A monument to Cebu’s turbulent past, the Fort San Pedro in Cebu City served different purposes at various times in the island’s history.
The fort began as a single triangular bastion when it was first built with logs and mud in 1565, with Spanish conquistador Miguel Lopez de Legazpi breaking ground for the structure. It served as the nucleus of the first Spanish settlement in the Philippines. (Click on photos to view larger images)
Fort San Pedro is the oldest and smallest fort in the Philippines. Built by the Spaniards to repel sieges by hostile natives and Muslim pirates, the fort was deemed finished in 1738, some 200 years after it started construction.
The fort’s name was taken from Legaspi’s flagship “San Pedro” in which he sailed the Pacific Ocean in 1565. Little was known about the fort from its construction in 1565 until it was mentioned in 1739 in an official report to King Philip II of Spain.
In the report, the fort–Fuerza San Pedro–was described as triangular in shape, made of stone and mortar, and with three bastions named La Concepcion, (southwest side), Ignacio de Loyola (southeast), and San Miguel (northeast).
The report also told of a large building called the “Cuerpor de Guardia”, where personnel that manned the fort lived; a “Vivende del Teniente”, the sleeping quarters of the fort lieutenant; a well; and a powder magazine that served as storage for the fort’s arms and gunpowder supply.
The structure was also described as having a total area of 2,025 square meters, with walls that are 20 feet high and eight feet thick, and towers that rise 30 feet from the ground.
Over the centuries, the fort had many uses.
It became a prison for local rebels during the Philippine revolution from 1896 to 1898.
The fort was turned over to Cebuanos by American Commodore George Dewey after the decisive Battle of Manila Bay, which happened on May 1, 1898 or a few days after war was declared between Spain and the United States.
The fort at one time or another also became the American Warwick Barracks during the American Regime, got turned into classrooms where Cebuanos received formal education from 1937 to 1941, used as prison camp and fortification for Japanese soldiers during World War II or from 1941 to 1945, served as hospital when battle for liberation was fought, and became an army camp from 1946 to 1950.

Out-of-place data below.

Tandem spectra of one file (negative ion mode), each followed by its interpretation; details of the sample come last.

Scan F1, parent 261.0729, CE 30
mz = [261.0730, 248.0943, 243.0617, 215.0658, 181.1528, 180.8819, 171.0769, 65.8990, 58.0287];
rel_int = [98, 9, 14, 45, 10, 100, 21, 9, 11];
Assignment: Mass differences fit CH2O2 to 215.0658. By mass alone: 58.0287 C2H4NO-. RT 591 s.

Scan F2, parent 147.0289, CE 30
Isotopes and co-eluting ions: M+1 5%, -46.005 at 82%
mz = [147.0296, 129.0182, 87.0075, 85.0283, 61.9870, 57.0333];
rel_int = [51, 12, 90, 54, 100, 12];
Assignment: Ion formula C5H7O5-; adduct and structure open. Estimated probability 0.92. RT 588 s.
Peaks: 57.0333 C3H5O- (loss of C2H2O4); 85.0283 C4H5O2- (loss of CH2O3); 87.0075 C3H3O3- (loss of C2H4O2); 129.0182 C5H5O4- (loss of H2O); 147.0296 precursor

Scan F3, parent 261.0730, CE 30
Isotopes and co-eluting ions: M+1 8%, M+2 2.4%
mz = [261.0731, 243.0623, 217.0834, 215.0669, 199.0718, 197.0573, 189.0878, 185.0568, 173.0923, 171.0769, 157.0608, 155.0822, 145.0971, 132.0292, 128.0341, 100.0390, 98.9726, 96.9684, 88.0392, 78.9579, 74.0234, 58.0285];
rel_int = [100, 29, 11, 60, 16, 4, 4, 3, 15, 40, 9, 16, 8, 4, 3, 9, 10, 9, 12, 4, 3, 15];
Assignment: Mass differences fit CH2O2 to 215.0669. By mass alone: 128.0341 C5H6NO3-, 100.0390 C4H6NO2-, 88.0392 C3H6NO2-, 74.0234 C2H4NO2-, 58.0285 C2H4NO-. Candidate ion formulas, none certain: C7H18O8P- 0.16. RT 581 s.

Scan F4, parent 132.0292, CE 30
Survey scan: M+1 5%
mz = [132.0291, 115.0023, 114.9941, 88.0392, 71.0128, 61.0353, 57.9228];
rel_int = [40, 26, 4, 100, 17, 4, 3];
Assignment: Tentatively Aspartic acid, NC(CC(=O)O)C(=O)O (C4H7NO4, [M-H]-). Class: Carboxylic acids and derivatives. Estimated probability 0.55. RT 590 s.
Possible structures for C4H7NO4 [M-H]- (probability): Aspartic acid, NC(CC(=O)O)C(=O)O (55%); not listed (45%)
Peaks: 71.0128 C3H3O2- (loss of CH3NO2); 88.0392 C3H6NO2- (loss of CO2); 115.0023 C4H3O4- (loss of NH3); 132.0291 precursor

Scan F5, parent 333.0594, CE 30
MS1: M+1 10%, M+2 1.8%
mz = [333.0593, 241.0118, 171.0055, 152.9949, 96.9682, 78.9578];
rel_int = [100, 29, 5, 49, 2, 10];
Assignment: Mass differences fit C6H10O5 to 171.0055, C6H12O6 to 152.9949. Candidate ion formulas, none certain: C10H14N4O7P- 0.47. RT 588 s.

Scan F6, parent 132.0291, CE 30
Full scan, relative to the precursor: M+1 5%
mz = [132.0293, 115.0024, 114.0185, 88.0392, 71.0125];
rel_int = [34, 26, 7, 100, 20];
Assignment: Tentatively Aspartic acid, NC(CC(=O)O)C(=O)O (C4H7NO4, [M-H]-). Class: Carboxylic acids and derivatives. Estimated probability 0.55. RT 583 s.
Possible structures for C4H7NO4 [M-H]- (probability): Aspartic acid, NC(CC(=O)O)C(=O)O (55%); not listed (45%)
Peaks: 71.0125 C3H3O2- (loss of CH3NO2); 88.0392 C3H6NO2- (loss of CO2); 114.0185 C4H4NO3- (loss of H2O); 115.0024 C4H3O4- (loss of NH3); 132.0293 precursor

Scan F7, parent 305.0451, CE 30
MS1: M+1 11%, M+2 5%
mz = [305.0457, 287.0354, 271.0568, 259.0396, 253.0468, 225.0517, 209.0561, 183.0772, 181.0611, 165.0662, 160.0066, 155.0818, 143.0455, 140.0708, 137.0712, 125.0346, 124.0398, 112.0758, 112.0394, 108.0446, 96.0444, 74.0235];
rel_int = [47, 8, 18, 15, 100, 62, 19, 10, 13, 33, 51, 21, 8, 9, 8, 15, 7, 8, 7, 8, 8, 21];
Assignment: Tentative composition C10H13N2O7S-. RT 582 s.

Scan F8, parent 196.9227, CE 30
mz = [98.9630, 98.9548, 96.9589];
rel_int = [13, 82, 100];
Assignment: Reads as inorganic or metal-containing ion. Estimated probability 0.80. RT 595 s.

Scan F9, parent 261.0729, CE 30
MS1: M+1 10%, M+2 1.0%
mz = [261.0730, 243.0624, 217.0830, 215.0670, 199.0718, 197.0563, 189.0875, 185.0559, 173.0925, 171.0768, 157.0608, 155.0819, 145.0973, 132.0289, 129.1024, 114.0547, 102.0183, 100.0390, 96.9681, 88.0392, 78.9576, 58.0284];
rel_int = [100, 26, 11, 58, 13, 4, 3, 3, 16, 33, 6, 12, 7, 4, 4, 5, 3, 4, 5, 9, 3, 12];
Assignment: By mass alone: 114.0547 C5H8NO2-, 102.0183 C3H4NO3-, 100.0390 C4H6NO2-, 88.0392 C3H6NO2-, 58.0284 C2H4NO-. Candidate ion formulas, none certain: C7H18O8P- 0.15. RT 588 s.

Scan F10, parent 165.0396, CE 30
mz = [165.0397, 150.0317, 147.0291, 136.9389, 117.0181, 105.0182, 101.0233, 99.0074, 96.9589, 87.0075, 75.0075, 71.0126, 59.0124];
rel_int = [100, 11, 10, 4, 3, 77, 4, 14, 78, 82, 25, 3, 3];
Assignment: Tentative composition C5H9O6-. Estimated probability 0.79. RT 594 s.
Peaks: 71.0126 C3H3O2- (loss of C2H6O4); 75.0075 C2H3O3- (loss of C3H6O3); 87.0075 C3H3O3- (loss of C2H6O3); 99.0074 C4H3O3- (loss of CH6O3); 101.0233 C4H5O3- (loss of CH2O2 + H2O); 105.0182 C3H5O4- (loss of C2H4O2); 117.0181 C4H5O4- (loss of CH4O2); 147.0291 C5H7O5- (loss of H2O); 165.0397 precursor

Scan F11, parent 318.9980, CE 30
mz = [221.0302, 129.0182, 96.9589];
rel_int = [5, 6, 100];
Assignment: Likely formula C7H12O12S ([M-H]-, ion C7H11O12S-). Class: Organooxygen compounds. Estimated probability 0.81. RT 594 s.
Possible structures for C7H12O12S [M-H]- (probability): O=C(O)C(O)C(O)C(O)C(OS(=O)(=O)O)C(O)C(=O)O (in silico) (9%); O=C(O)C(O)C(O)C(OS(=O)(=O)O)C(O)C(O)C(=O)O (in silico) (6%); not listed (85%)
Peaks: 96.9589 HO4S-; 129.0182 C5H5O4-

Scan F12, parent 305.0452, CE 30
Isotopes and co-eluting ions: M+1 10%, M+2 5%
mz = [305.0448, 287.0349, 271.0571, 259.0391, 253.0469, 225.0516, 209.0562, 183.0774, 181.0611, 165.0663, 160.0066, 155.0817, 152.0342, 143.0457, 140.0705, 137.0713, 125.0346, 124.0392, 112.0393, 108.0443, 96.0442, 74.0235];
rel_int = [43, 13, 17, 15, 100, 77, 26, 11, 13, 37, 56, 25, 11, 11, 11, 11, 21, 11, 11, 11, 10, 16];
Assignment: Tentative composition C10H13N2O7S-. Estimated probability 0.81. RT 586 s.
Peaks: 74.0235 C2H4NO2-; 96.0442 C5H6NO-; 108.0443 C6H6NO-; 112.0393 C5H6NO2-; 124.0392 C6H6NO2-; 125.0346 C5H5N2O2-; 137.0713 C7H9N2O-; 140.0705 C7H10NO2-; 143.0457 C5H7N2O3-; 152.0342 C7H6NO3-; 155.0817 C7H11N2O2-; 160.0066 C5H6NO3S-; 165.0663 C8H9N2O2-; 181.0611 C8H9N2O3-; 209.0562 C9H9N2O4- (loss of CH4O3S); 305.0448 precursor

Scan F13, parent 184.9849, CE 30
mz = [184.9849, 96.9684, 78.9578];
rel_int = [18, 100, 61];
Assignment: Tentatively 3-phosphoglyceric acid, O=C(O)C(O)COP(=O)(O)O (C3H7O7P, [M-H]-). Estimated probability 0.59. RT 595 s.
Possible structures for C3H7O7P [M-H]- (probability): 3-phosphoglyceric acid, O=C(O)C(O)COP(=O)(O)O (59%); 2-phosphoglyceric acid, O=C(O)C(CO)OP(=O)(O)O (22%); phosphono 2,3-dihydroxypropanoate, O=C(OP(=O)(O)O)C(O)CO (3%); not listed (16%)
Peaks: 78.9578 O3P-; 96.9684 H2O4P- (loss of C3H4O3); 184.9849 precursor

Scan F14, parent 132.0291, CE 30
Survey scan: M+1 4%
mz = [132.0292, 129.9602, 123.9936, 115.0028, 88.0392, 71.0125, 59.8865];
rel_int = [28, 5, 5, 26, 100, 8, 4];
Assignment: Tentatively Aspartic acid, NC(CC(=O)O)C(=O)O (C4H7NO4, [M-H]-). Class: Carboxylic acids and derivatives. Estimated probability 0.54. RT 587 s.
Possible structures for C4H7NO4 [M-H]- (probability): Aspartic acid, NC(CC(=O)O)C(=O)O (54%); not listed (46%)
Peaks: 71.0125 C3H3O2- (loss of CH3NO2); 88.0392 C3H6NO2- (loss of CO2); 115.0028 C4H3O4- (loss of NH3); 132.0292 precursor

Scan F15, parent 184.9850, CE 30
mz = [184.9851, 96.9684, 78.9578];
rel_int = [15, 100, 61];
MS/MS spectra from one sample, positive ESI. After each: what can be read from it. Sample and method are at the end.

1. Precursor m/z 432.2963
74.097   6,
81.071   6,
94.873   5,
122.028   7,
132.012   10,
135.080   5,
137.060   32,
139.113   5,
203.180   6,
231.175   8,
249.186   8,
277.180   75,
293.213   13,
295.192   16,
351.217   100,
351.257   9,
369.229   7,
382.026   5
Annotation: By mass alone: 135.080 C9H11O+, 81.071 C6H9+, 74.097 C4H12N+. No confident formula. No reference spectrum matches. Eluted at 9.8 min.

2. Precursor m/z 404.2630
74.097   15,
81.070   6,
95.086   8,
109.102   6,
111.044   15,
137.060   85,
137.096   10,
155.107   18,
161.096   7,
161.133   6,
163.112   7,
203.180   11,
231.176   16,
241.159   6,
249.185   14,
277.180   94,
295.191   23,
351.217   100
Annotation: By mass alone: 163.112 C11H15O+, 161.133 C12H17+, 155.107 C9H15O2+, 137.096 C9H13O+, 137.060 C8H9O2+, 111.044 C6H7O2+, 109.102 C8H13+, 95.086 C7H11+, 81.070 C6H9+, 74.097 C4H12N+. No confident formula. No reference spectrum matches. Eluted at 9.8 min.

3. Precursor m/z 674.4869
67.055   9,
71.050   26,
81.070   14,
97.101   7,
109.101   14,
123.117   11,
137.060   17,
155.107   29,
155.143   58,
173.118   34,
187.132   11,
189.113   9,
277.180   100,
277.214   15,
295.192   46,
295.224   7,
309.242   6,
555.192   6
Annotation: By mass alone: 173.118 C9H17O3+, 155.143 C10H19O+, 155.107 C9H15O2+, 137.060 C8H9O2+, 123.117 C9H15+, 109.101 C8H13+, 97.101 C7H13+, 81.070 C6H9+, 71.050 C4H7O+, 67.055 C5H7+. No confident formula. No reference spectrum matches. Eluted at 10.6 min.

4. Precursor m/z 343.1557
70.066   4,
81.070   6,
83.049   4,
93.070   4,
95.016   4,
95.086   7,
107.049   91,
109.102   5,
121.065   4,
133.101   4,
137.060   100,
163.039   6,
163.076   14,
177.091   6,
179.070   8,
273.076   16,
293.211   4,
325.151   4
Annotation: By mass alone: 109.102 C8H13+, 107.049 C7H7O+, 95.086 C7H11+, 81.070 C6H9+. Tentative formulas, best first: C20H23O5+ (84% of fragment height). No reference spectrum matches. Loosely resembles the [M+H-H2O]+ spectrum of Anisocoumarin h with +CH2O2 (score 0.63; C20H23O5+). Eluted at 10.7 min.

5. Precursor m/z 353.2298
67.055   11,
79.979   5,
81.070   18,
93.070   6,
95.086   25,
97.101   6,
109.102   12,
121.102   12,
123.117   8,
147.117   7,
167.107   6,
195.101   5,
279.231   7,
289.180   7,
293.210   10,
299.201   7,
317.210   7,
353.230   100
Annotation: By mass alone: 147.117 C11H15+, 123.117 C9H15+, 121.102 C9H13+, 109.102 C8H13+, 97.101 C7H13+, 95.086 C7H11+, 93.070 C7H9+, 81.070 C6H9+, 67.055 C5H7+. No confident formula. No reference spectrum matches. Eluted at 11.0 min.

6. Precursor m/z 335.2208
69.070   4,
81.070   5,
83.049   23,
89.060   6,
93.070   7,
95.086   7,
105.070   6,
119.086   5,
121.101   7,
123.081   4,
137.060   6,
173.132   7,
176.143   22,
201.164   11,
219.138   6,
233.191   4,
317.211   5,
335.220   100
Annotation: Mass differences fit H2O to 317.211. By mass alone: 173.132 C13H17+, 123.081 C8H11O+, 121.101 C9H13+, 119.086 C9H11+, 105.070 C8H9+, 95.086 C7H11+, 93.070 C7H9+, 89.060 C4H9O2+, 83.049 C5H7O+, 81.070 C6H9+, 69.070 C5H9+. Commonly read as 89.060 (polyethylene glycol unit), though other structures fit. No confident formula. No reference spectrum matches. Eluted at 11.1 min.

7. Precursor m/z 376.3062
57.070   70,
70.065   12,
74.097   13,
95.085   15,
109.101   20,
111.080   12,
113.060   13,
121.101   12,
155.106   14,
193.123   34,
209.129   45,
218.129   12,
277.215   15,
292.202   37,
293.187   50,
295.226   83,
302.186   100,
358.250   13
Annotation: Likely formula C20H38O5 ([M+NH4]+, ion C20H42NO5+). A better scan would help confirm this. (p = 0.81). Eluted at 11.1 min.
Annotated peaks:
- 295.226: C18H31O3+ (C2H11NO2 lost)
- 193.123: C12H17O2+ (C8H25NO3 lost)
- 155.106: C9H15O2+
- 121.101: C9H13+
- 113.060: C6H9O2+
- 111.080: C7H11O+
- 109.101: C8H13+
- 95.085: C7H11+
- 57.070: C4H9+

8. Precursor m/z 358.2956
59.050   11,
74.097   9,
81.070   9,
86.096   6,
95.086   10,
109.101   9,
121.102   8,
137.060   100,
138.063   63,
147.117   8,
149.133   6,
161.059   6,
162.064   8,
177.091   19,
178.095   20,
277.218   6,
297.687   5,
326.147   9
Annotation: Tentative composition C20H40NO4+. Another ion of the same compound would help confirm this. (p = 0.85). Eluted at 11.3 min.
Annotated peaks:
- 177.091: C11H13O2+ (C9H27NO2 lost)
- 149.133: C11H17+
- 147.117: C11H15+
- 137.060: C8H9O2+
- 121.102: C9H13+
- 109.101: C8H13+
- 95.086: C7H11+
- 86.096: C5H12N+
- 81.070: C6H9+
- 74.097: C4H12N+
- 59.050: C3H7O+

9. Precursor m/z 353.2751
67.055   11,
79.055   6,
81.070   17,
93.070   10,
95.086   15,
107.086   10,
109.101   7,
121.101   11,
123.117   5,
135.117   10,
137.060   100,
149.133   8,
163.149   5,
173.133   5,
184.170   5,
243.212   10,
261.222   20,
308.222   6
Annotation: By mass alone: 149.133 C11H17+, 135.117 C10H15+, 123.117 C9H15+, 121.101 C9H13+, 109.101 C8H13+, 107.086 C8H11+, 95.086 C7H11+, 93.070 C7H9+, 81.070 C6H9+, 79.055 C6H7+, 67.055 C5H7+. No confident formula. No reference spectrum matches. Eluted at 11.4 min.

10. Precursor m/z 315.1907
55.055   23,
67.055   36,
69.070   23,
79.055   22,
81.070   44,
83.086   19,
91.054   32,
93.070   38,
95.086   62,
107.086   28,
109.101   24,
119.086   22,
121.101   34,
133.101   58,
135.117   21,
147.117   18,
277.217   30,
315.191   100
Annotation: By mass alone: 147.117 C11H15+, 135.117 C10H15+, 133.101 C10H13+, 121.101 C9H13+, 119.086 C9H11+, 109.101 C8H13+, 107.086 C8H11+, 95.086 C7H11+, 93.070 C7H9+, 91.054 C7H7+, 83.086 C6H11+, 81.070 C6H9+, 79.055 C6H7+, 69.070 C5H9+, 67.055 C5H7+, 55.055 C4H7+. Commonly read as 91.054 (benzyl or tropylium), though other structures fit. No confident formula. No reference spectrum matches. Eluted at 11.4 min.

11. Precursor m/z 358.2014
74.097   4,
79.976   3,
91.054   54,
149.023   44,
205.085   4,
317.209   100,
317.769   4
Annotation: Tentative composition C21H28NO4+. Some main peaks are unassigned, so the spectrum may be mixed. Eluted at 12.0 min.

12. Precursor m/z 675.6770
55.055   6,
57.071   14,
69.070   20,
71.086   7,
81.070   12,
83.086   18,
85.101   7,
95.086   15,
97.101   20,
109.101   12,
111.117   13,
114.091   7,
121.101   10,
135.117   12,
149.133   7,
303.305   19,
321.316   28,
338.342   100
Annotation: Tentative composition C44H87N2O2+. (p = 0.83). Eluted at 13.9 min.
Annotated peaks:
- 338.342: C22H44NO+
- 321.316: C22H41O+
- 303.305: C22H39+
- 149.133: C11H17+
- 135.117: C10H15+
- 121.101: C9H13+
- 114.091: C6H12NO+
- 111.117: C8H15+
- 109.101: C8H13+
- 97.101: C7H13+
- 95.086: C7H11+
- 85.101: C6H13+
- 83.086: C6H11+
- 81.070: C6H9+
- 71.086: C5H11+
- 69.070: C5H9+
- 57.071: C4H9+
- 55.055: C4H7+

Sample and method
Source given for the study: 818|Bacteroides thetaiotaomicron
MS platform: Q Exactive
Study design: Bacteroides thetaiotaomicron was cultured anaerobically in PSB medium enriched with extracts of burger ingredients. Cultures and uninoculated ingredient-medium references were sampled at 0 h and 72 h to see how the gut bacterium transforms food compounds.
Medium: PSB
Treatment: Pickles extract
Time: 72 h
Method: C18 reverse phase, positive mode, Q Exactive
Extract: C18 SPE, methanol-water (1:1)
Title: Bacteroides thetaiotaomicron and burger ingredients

The Cebu Garden Club took over and turned the inner part of the fort into a miniature garden in 1950 while its upper deck served as offices for government agencies. The fort courtyard was used as a zoo in 1957.
In ruins and with only its two towers recognizable in 1968, the fort underwent restoration. Coral stones from under the seas of Cebu’s coastal towns were used to restore the fort to make it as close to the original as possible.
Fort San Pedro is now a museum-park where Spanish artifacts, documents, paintings, sculptures, sword fragments, cannons, and helmets and Ming porcelain pieces of various sizes are displayed.
Visitors pay a nominal 10-peso fee to enter the tourism landmark. The fort is located in Barangay San Roque in Cebu City. In front of the fort is another city landmark, the Plaza Independencia, and to its side is the Cebu Central Post Office, which is near Pier 1.
How to get there
The easiest way to get there if you’re taking public transport is by riding a taxi. All cab drivers know where it is. From the uptown area, it’s a 70 pesos taxi ride. If youu’re taking the cab from Lapu-Lapu City, the ride may cost you 180 pesos.
If you want to go there Pinoy style, take the Philippine icon of mass transportation, the jeepney. Several jeepneys have routes that pass the place. Look for jeepneys with Pier 2 or Plaza signboards in their windshields.